Interviews

FAI Director General Explains the Need & Importance of Micronutrients in Improving Crop Yields & Human Health

FAI Director General Explains

Micronutrient deficiency in soils and crops in developing countries like India is a rule rather than exception today. Most of the countries are witnessing multi-micronutrient deficiencies, dominated by zinc and boron, which are impacting the crop yield and quality adversely. Deficiencies of micronutrients like zinc and iron are also affecting the human health leading to micronutrient malnutrition. Krishi Jagran interacted with Shri Satish Chander, Director General of Fertilizer Association of India (FAI) on the eve of the Global Micronutrient Summit to be held on 5-6 September 2019 in New Delhi. 

The role of Iron and Zinc in human nutrition is quite evident but in view of Soil health, how do you foresee the Micronutrients in Balanced Plant Nutrition?

The awareness of farmers about the importance and need of micronutrients in improving crop productivity is very limited. The state governments and major fertilizer companies can play an important role in knowledge dissemination. Right from the beginning, FAI has been promoting balanced use of fertilizers including micronutrients.

The Fertilizer Association of India in collaboration with the International Zinc Association has organized the 'Global Micronutrient Summit' with the objective to increase the awareness among the stakeholders and sensitize them on the importance of micronutrients in balanced fertilizer use. 

How do you access the requirements of Crops for Micronutrients?

Micronutrient requirements of the crops are relatively small. Crops and crop cultivars grown on the same soil exhibit differential genotypic variability with respect to their micronutrient content/ ability to withstand the deficiency stress. Since total soil micronutrient content per se is sufficient, it may sustain higher yield of the cultivars which are capable of mobilizing these nutrients from difficultly available pools. Investigations on isolation of micronutrient-efficient landraces and established varieties present a vast scope on minimizing fertilizer use and maximizing potential on containing micronutrient malnutrition. 

In view of Soil conditions, how the micronutrients are distributed in soil?

In soils, micronutrients are distributed in five pools namely, water soluble (soil solution); exchangeable; adsorbed, complexed and chelated; associated with secondary minerals and as sparingly soluble oxides; and constituents of primary minerals.  The total micronutrient content of the Indian soils is enough to sustain and supply them to crops for a period varying from a few hundred to thousand years. Yet their deficiency continues to emerge menacingly because only first three pools of micronutrients (constituting only 2-5 percent of the total content), are in a state of dynamic equilibrium and supply these nutrients to plants.

How do you explain the growth in consumption of micronutrients in the last decade? Can you give an overview of requirement in the coming years, say upto another 5 years?

There has been good growth in consumption of micronutrients particularly in last 10 years. However, there exists a vast gap between application and requirement. The current annual consumption of about 180 thousand tonnes of zinc sulphate is much less compared to projected ZnSO4 requirement ranging between 0.3 to 1.5 Mt for 2025.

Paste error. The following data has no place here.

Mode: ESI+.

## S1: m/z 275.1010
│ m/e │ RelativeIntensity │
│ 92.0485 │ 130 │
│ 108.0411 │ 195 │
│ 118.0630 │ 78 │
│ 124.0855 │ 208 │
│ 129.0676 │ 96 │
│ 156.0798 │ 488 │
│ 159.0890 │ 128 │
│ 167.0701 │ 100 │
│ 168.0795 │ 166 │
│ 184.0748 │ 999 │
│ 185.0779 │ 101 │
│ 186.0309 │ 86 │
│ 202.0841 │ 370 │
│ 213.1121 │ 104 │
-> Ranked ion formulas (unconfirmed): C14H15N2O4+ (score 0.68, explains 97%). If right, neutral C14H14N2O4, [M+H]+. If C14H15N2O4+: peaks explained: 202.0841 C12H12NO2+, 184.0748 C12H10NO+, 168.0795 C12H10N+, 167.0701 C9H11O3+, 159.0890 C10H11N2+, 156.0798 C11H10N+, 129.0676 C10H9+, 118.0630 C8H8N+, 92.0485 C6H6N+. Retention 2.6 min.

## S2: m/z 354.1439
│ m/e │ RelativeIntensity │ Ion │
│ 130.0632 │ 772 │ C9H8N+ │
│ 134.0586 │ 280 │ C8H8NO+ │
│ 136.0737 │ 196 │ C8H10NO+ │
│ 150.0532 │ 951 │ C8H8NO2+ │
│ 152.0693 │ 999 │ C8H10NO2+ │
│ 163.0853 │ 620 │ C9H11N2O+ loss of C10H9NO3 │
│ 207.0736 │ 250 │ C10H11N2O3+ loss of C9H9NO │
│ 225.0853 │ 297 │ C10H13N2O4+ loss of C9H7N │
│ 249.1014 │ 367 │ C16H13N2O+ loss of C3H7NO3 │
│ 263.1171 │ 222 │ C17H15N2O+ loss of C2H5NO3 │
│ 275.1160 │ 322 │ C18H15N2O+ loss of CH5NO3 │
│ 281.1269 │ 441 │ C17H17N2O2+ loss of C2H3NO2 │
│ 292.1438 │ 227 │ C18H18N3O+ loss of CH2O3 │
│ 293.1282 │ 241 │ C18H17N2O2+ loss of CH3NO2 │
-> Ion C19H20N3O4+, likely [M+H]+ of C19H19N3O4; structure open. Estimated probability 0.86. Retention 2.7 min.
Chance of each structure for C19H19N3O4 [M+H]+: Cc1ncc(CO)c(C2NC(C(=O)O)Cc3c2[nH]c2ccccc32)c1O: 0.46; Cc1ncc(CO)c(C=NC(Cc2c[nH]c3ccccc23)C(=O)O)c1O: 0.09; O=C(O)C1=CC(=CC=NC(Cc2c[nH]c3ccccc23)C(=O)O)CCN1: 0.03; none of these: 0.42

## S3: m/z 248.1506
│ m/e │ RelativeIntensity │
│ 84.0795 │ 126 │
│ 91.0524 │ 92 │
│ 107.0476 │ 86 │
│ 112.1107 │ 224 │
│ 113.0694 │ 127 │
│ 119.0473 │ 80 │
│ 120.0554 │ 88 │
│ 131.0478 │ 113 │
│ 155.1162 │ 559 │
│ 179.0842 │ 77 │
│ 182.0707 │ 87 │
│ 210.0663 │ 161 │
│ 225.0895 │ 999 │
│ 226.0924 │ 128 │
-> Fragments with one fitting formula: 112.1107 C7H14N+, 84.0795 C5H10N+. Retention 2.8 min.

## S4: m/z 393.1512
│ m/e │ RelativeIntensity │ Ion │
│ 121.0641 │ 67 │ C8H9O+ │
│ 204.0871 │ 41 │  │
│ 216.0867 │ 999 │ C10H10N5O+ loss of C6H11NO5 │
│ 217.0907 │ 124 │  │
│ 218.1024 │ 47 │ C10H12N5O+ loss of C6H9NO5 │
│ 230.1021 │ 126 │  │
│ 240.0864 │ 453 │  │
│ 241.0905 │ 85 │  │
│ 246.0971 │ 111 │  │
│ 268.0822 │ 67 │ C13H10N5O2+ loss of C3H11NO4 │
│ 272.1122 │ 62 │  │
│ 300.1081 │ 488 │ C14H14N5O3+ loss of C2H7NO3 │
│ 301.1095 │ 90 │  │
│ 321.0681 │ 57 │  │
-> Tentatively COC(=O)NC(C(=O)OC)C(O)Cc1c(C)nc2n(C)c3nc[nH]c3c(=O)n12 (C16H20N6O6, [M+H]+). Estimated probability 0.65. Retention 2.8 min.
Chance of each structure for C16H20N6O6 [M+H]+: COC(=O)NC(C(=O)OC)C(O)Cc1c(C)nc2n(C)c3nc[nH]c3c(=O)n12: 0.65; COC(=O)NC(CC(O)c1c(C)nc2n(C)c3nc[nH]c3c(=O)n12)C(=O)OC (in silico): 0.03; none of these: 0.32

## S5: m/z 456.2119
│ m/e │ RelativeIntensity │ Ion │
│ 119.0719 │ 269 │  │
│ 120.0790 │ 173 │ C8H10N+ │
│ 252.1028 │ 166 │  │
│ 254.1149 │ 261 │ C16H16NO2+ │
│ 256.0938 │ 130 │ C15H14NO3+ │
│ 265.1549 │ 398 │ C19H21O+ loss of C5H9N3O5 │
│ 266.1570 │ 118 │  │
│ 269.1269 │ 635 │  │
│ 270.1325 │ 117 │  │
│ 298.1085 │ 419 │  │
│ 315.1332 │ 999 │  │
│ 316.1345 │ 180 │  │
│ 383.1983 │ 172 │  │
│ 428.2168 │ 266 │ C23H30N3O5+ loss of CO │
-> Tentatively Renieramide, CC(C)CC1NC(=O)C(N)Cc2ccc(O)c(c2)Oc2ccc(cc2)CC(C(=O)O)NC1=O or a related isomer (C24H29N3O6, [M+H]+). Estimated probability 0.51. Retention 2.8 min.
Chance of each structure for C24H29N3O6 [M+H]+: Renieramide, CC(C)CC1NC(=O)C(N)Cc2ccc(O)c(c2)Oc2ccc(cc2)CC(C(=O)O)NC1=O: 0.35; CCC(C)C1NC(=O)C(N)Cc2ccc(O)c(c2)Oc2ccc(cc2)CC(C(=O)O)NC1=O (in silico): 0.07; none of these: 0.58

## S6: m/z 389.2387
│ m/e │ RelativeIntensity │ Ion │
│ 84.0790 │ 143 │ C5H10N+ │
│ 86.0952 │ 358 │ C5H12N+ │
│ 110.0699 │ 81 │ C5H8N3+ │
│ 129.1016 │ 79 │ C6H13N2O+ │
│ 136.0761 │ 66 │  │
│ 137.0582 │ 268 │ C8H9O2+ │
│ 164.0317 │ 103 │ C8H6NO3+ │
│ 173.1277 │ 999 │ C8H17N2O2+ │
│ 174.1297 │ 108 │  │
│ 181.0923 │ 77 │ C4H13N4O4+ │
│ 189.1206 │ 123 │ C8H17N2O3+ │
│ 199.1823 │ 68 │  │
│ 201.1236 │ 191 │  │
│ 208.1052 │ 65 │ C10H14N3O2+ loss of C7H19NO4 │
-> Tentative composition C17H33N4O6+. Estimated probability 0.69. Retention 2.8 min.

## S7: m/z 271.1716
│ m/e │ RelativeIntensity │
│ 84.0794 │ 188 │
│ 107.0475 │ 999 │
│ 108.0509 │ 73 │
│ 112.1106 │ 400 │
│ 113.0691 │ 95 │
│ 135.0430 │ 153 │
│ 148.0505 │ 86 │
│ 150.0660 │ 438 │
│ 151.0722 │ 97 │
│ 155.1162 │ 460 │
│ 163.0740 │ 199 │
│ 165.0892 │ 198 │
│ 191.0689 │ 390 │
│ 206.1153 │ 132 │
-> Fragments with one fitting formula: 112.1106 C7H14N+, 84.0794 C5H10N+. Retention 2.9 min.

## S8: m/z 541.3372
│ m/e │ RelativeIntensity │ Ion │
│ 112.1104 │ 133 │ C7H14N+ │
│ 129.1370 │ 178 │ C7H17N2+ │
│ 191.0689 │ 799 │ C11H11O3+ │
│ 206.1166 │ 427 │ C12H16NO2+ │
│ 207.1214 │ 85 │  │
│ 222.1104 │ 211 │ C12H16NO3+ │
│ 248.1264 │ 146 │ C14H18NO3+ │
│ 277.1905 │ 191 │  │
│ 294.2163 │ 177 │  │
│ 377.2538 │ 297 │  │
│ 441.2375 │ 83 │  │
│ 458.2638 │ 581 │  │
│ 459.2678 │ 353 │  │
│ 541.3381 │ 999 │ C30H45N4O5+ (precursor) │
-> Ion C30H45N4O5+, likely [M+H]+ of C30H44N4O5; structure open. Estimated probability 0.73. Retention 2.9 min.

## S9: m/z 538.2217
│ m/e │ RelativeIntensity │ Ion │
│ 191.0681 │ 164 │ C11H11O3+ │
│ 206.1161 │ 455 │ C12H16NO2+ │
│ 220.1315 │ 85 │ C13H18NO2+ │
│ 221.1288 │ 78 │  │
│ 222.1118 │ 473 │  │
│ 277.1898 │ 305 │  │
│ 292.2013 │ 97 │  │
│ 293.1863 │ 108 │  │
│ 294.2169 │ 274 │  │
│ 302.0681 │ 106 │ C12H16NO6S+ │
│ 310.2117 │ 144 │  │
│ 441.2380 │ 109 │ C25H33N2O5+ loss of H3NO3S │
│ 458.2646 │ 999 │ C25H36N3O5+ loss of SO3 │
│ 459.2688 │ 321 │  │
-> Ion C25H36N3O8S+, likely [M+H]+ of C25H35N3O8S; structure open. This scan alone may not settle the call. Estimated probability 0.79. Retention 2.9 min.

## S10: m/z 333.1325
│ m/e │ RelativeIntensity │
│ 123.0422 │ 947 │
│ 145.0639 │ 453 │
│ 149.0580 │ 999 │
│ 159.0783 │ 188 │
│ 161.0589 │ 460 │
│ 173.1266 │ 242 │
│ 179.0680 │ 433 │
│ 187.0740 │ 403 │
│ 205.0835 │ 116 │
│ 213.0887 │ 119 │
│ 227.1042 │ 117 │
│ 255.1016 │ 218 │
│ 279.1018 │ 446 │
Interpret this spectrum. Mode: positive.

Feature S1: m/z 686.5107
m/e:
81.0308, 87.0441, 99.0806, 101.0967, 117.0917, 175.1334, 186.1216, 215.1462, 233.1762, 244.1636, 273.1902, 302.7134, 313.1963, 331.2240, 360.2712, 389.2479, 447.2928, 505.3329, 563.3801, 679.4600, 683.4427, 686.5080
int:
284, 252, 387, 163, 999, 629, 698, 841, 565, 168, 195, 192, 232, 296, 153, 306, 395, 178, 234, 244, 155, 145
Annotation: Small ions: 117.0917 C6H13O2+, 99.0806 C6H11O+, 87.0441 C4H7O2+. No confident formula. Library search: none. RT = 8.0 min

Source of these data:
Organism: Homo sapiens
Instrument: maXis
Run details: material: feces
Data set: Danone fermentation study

The situation in case of boron and iron, the 2nd and 3rd most limiting micronutrients, is even worse. The prevailing gap between the requirement and actual use of micronutrients will aggravate the problem of micronutrient deficiencies.

How do you explain the micronutrients deficiencies in India and their applications? What are the corrective measures?

The plant requirement of Fe is only one-trillionth of that present in the soil, yet occurrence of iron deficiency chlorosis is a common feature under high pH, calcareousness, low soil organic matter, poor water quality etc. Situation is further exacerbated with focus of micronutrient nutrition shifting from ‘overcoming micronutrient deficiencies in plants and sustaining crop yields’ to ‘producing micronutrient-dense grains to combat malnutrition in humans’. Unless corrective measures are taken, cultivation of the micronutrient-accumulating crops and crop cultivars without supplementation of these nutrients will further accentuate the onset of deficiencies. Impressive strides were made in India to combat micronutrient deficiencies in general and zinc in particular. 

The uniform application of micronutrient fertilizers in field is a major challenge as these are applied in small quantities. The use of fertilizers fortified with Zn (e.g., zincated urea, zincated DAP, zincated SSP) and B (e.g., boronated SSP, boronated DAP, boronated NPK) and customized fertilizers can address this problem by facilitating the uniform application of small amounts of micronutrients in these fertilizers.

Any initiatives taken by the FAI to highlight the importance and need of micronutrients?

From the beginning, FAI has been promoting balanced use of fertilizers including micronutrients. FAI has instituted two annual awards to recognize the outstanding work done by the scientists and fertilizer industry in the field of micronutrients. It has also started bringing out annual publication ‘Specialty Fertilizer and Micronutrient Statistics’. This special issue on Micronutrients is another initiative of FAI to highlight the importance and need of micronutrients in improving crop yields and human health.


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Krishi Jagran Marketing
Krishi Jagran